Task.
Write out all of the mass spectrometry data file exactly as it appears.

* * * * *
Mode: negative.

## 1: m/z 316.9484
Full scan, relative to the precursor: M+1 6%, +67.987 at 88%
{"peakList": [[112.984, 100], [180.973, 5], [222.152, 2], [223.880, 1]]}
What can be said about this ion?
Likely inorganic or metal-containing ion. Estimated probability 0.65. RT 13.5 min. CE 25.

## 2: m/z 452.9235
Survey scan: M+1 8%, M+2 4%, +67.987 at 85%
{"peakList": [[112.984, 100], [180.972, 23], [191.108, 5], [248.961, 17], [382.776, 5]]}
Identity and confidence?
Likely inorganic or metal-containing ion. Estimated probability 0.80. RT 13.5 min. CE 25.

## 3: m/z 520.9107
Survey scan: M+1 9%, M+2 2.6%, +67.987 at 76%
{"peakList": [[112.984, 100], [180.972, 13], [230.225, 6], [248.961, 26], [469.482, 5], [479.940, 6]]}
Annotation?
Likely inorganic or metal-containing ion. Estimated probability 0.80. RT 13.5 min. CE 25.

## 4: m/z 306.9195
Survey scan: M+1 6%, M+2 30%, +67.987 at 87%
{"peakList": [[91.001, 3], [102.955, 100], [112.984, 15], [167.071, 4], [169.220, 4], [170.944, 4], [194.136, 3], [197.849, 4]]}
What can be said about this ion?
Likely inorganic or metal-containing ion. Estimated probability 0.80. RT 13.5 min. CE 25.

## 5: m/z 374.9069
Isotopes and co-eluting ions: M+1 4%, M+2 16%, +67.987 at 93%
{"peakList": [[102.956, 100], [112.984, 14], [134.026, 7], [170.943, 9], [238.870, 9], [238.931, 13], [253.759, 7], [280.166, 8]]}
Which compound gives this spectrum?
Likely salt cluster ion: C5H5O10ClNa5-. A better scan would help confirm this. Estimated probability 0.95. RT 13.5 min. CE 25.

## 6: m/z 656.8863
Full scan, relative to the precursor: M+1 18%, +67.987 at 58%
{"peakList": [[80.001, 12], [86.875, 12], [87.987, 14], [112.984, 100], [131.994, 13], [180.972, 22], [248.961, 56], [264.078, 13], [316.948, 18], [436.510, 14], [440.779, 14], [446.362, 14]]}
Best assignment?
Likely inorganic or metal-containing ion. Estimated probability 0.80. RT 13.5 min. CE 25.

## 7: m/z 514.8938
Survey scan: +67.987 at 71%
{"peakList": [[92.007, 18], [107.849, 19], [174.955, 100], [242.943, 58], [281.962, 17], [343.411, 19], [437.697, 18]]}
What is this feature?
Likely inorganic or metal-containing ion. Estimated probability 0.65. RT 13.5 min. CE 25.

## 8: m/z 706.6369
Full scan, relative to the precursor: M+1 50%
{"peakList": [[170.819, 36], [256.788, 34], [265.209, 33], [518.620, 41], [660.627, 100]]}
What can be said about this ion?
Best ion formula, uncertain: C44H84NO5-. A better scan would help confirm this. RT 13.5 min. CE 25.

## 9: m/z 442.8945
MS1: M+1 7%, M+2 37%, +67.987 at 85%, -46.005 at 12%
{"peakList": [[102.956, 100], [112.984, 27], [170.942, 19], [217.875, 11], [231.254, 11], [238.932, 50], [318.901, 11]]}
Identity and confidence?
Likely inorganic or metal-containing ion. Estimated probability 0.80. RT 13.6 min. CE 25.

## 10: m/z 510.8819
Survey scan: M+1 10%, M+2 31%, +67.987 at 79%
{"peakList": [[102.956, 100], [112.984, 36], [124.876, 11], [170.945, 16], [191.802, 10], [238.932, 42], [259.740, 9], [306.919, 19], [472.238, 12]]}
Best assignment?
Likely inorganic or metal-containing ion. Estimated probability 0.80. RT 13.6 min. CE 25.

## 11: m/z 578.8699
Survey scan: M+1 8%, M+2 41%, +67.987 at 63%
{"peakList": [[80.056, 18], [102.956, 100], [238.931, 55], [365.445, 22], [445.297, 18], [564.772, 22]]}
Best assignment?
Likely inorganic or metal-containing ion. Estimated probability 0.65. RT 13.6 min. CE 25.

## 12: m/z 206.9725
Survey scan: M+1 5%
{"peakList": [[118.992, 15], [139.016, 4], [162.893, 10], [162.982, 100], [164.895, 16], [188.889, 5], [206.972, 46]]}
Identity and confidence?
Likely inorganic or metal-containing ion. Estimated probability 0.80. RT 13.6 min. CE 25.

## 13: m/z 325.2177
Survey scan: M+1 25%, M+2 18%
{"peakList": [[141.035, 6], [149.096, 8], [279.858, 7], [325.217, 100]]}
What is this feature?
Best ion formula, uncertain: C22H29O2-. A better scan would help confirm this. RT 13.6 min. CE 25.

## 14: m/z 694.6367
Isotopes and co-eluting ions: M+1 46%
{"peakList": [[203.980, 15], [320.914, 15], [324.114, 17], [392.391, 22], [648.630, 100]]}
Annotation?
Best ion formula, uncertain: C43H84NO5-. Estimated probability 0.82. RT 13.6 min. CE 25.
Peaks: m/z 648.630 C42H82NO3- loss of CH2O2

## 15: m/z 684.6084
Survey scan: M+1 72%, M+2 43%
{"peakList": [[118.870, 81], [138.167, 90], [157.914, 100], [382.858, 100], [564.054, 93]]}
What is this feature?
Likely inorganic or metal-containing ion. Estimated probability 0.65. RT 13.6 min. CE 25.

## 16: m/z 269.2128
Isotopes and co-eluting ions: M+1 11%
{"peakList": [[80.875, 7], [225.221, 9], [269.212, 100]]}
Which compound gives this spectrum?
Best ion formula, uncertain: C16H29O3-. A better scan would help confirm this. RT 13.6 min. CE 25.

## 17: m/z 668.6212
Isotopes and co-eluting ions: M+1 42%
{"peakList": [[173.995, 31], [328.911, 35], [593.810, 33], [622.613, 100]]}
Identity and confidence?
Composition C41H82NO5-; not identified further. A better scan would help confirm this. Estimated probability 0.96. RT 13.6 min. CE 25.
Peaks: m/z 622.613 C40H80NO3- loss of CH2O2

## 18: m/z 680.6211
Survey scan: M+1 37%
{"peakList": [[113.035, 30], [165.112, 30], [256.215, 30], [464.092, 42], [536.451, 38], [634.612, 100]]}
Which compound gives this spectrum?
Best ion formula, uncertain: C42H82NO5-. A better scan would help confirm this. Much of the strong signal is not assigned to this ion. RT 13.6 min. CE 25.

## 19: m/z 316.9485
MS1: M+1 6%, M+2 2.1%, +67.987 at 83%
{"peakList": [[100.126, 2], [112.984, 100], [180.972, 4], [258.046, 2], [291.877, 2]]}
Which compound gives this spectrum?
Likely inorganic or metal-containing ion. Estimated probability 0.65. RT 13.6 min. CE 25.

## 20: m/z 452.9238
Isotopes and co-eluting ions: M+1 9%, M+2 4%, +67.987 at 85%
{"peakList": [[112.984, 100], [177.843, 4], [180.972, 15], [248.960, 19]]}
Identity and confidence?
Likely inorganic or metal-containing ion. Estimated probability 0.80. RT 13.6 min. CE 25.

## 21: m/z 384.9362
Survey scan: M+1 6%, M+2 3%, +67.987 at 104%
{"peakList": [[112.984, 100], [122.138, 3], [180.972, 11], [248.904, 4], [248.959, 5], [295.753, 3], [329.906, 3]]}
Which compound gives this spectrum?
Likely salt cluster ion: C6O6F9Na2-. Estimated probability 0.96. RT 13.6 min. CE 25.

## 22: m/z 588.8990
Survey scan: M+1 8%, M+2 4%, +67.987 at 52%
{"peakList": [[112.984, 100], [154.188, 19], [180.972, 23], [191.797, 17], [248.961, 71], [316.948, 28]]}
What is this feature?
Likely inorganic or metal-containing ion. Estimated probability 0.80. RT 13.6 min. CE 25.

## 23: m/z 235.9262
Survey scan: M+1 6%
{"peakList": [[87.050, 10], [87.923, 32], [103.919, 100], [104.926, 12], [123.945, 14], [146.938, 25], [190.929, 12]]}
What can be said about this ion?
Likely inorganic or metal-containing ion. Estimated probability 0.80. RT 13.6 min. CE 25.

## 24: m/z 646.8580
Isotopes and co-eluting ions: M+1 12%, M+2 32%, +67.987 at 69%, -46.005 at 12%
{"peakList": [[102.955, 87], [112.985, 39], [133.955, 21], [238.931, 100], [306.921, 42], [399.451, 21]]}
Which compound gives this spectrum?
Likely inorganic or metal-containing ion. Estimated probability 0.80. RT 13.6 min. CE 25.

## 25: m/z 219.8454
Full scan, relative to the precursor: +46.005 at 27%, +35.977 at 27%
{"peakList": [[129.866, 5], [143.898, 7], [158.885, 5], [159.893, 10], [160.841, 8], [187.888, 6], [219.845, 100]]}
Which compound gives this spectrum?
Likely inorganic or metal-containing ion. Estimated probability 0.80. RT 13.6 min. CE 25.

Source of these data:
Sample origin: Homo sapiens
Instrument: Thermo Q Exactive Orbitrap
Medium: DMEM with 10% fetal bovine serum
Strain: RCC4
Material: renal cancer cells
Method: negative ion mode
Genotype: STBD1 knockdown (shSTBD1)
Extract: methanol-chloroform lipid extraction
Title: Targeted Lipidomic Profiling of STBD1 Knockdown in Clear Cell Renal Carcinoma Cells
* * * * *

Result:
Mode: negative.

## 1: m/z 316.9484
Full scan, relative to the precursor: M+1 6%, +67.987 at 88%
{"peakList": [[112.984, 100], [180.973, 5], [222.152, 2], [223.880, 1]]}
What can be said about this ion?
Likely inorganic or metal-containing ion. Estimated probability 0.65. RT 13.5 min. CE 25.

## 2: m/z 452.9235
Survey scan: M+1 8%, M+2 4%, +67.987 at 85%
{"peakList": [[112.984, 100], [180.972, 23], [191.108, 5], [248.961, 17], [382.776, 5]]}
Identity and confidence?
Likely inorganic or metal-containing ion. Estimated probability 0.80. RT 13.5 min. CE 25.

## 3: m/z 520.9107
Survey scan: M+1 9%, M+2 2.6%, +67.987 at 76%
{"peakList": [[112.984, 100], [180.972, 13], [230.225, 6], [248.961, 26], [469.482, 5], [479.940, 6]]}
Annotation?
Likely inorganic or metal-containing ion. Estimated probability 0.80. RT 13.5 min. CE 25.

## 4: m/z 306.9195
Survey scan: M+1 6%, M+2 30%, +67.987 at 87%
{"peakList": [[91.001, 3], [102.955, 100], [112.984, 15], [167.071, 4], [169.220, 4], [170.944, 4], [194.136, 3], [197.849, 4]]}
What can be said about this ion?
Likely inorganic or metal-containing ion. Estimated probability 0.80. RT 13.5 min. CE 25.

## 5: m/z 374.9069
Isotopes and co-eluting ions: M+1 4%, M+2 16%, +67.987 at 93%
{"peakList": [[102.956, 100], [112.984, 14], [134.026, 7], [170.943, 9], [238.870, 9], [238.931, 13], [253.759, 7], [280.166, 8]]}
Which compound gives this spectrum?
Likely salt cluster ion: C5H5O10ClNa5-. A better scan would help confirm this. Estimated probability 0.95. RT 13.5 min. CE 25.

## 6: m/z 656.8863
Full scan, relative to the precursor: M+1 18%, +67.987 at 58%
{"peakList": [[80.001, 12], [86.875, 12], [87.987, 14], [112.984, 100], [131.994, 13], [180.972, 22], [248.961, 56], [264.078, 13], [316.948, 18], [436.510, 14], [440.779, 14], [446.362, 14]]}
Best assignment?
Likely inorganic or metal-containing ion. Estimated probability 0.80. RT 13.5 min. CE 25.

## 7: m/z 514.8938
Survey scan: +67.987 at 71%
{"peakList": [[92.007, 18], [107.849, 19], [174.955, 100], [242.943, 58], [281.962, 17], [343.411, 19], [437.697, 18]]}
What is this feature?
Likely inorganic or metal-containing ion. Estimated probability 0.65. RT 13.5 min. CE 25.

## 8: m/z 706.6369
Full scan, relative to the precursor: M+1 50%
{"peakList": [[170.819, 36], [256.788, 34], [265.209, 33], [518.620, 41], [660.627, 100]]}
What can be said about this ion?
Best ion formula, uncertain: C44H84NO5-. A better scan would help confirm this. RT 13.5 min. CE 25.

## 9: m/z 442.8945
MS1: M+1 7%, M+2 37%, +67.987 at 85%, -46.005 at 12%
{"peakList": [[102.956, 100], [112.984, 27], [170.942, 19], [217.875, 11], [231.254, 11], [238.932, 50], [318.901, 11]]}
Identity and confidence?
Likely inorganic or metal-containing ion. Estimated probability 0.80. RT 13.6 min. CE 25.

## 10: m/z 510.8819
Survey scan: M+1 10%, M+2 31%, +67.987 at 79%
{"peakList": [[102.956, 100], [112.984, 36], [124.876, 11], [170.945, 16], [191.802, 10], [238.932, 42], [259.740, 9], [306.919, 19], [472.238, 12]]}
Best assignment?
Likely inorganic or metal-containing ion. Estimated probability 0.80. RT 13.6 min. CE 25.

## 11: m/z 578.8699
Survey scan: M+1 8%, M+2 41%, +67.987 at 63%
{"peakList": [[80.056, 18], [102.956, 100], [238.931, 55], [365.445, 22], [445.297, 18], [564.772, 22]]}
Best assignment?
Likely inorganic or metal-containing ion. Estimated probability 0.65. RT 13.6 min. CE 25.

## 12: m/z 206.9725
Survey scan: M+1 5%
{"peakList": [[118.992, 15], [139.016, 4], [162.893, 10], [162.982, 100], [164.895, 16], [188.889, 5], [206.972, 46]]}
Identity and confidence?
Likely inorganic or metal-containing ion. Estimated probability 0.80. RT 13.6 min. CE 25.

## 13: m/z 325.2177
Survey scan: M+1 25%, M+2 18%
{"peakList": [[141.035, 6], [149.096, 8], [279.858, 7], [325.217, 100]]}
What is this feature?
Best ion formula, uncertain: C22H29O2-. A better scan would help confirm this. RT 13.6 min. CE 25.

## 14: m/z 694.6367
Isotopes and co-eluting ions: M+1 46%
{"peakList": [[203.980, 15], [320.914, 15], [324.114, 17], [392.391, 22], [648.630, 100]]}
Annotation?
Best ion formula, uncertain: C43H84NO5-. Estimated probability 0.82. RT 13.6 min. CE 25.
Peaks: m/z 648.630 C42H82NO3- loss of CH2O2

## 15: m/z 684.6084
Survey scan: M+1 72%, M+2 43%
{"peakList": [[118.870, 81], [138.167, 90], [157.914, 100], [382.858, 100], [564.054, 93]]}
What is this feature?
Likely inorganic or metal-containing ion. Estimated probability 0.65. RT 13.6 min. CE 25.

## 16: m/z 269.2128
Isotopes and co-eluting ions: M+1 11%
{"peakList": [[80.875, 7], [225.221, 9], [269.212, 100]]}
Which compound gives this spectrum?
Best ion formula, uncertain: C16H29O3-. A better scan would help confirm this. RT 13.6 min. CE 25.

## 17: m/z 668.6212
Isotopes and co-eluting ions: M+1 42%
{"peakList": [[173.995, 31], [328.911, 35], [593.810, 33], [622.613, 100]]}
Identity and confidence?
Composition C41H82NO5-; not identified further. A better scan would help confirm this. Estimated probability 0.96. RT 13.6 min. CE 25.
Peaks: m/z 622.613 C40H80NO3- loss of CH2O2

## 18: m/z 680.6211
Survey scan: M+1 37%
{"peakList": [[113.035, 30], [165.112, 30], [256.215, 30], [464.092, 42], [536.451, 38], [634.612, 100]]}
Which compound gives this spectrum?
Best ion formula, uncertain: C42H82NO5-. A better scan would help confirm this. Much of the strong signal is not assigned to this ion. RT 13.6 min. CE 25.

## 19: m/z 316.9485
MS1: M+1 6%, M+2 2.1%, +67.987 at 83%
{"peakList": [[100.126, 2], [112.984, 100], [180.972, 4], [258.046, 2], [291.877, 2]]}
Which compound gives this spectrum?
Likely inorganic or metal-containing ion. Estimated probability 0.65. RT 13.6 min. CE 25.

## 20: m/z 452.9238
Isotopes and co-eluting ions: M+1 9%, M+2 4%, +67.987 at 85%
{"peakList": [[112.984, 100], [177.843, 4], [180.972, 15], [248.960, 19]]}
Identity and confidence?
Likely inorganic or metal-containing ion. Estimated probability 0.80. RT 13.6 min. CE 25.

## 21: m/z 384.9362
Survey scan: M+1 6%, M+2 3%, +67.987 at 104%
{"peakList": [[112.984, 100], [122.138, 3], [180.972, 11], [248.904, 4], [248.959, 5], [295.753, 3], [329.906, 3]]}
Which compound gives this spectrum?
Likely salt cluster ion: C6O6F9Na2-. Estimated probability 0.96. RT 13.6 min. CE 25.

## 22: m/z 588.8990
Survey scan: M+1 8%, M+2 4%, +67.987 at 52%
{"peakList": [[112.984, 100], [154.188, 19], [180.972, 23], [191.797, 17], [248.961, 71], [316.948, 28]]}
What is this feature?
Likely inorganic or metal-containing ion. Estimated probability 0.80. RT 13.6 min. CE 25.

## 23: m/z 235.9262
Survey scan: M+1 6%
{"peakList": [[87.050, 10], [87.923, 32], [103.919, 100], [104.926, 12], [123.945, 14], [146.938, 25], [190.929, 12]]}
What can be said about this ion?
Likely inorganic or metal-containing ion. Estimated probability 0.80. RT 13.6 min. CE 25.

## 24: m/z 646.8580
Isotopes and co-eluting ions: M+1 12%, M+2 32%, +67.987 at 69%, -46.005 at 12%
{"peakList": [[102.955, 87], [112.985, 39], [133.955, 21], [238.931, 100], [306.921, 42], [399.451, 21]]}
Which compound gives this spectrum?
Likely inorganic or metal-containing ion. Estimated probability 0.80. RT 13.6 min. CE 25.

## 25: m/z 219.8454
Full scan, relative to the precursor: +46.005 at 27%, +35.977 at 27%
{"peakList": [[129.866, 5], [143.898, 7], [158.885, 5], [159.893, 10], [160.841, 8], [187.888, 6], [219.845, 100]]}
Which compound gives this spectrum?
Likely inorganic or metal-containing ion. Estimated probability 0.80. RT 13.6 min. CE 25.

Source of these data:
Sample origin: Homo sapiens
Instrument: Thermo Q Exactive Orbitrap
Medium: DMEM with 10% fetal bovine serum
Strain: RCC4
Material: renal cancer cells
Method: negative ion mode
Genotype: STBD1 knockdown (shSTBD1)
Extract: methanol-chloroform lipid extraction
Title: Targeted Lipidomic Profiling of STBD1 Knockdown in Clear Cell Renal Carcinoma Cells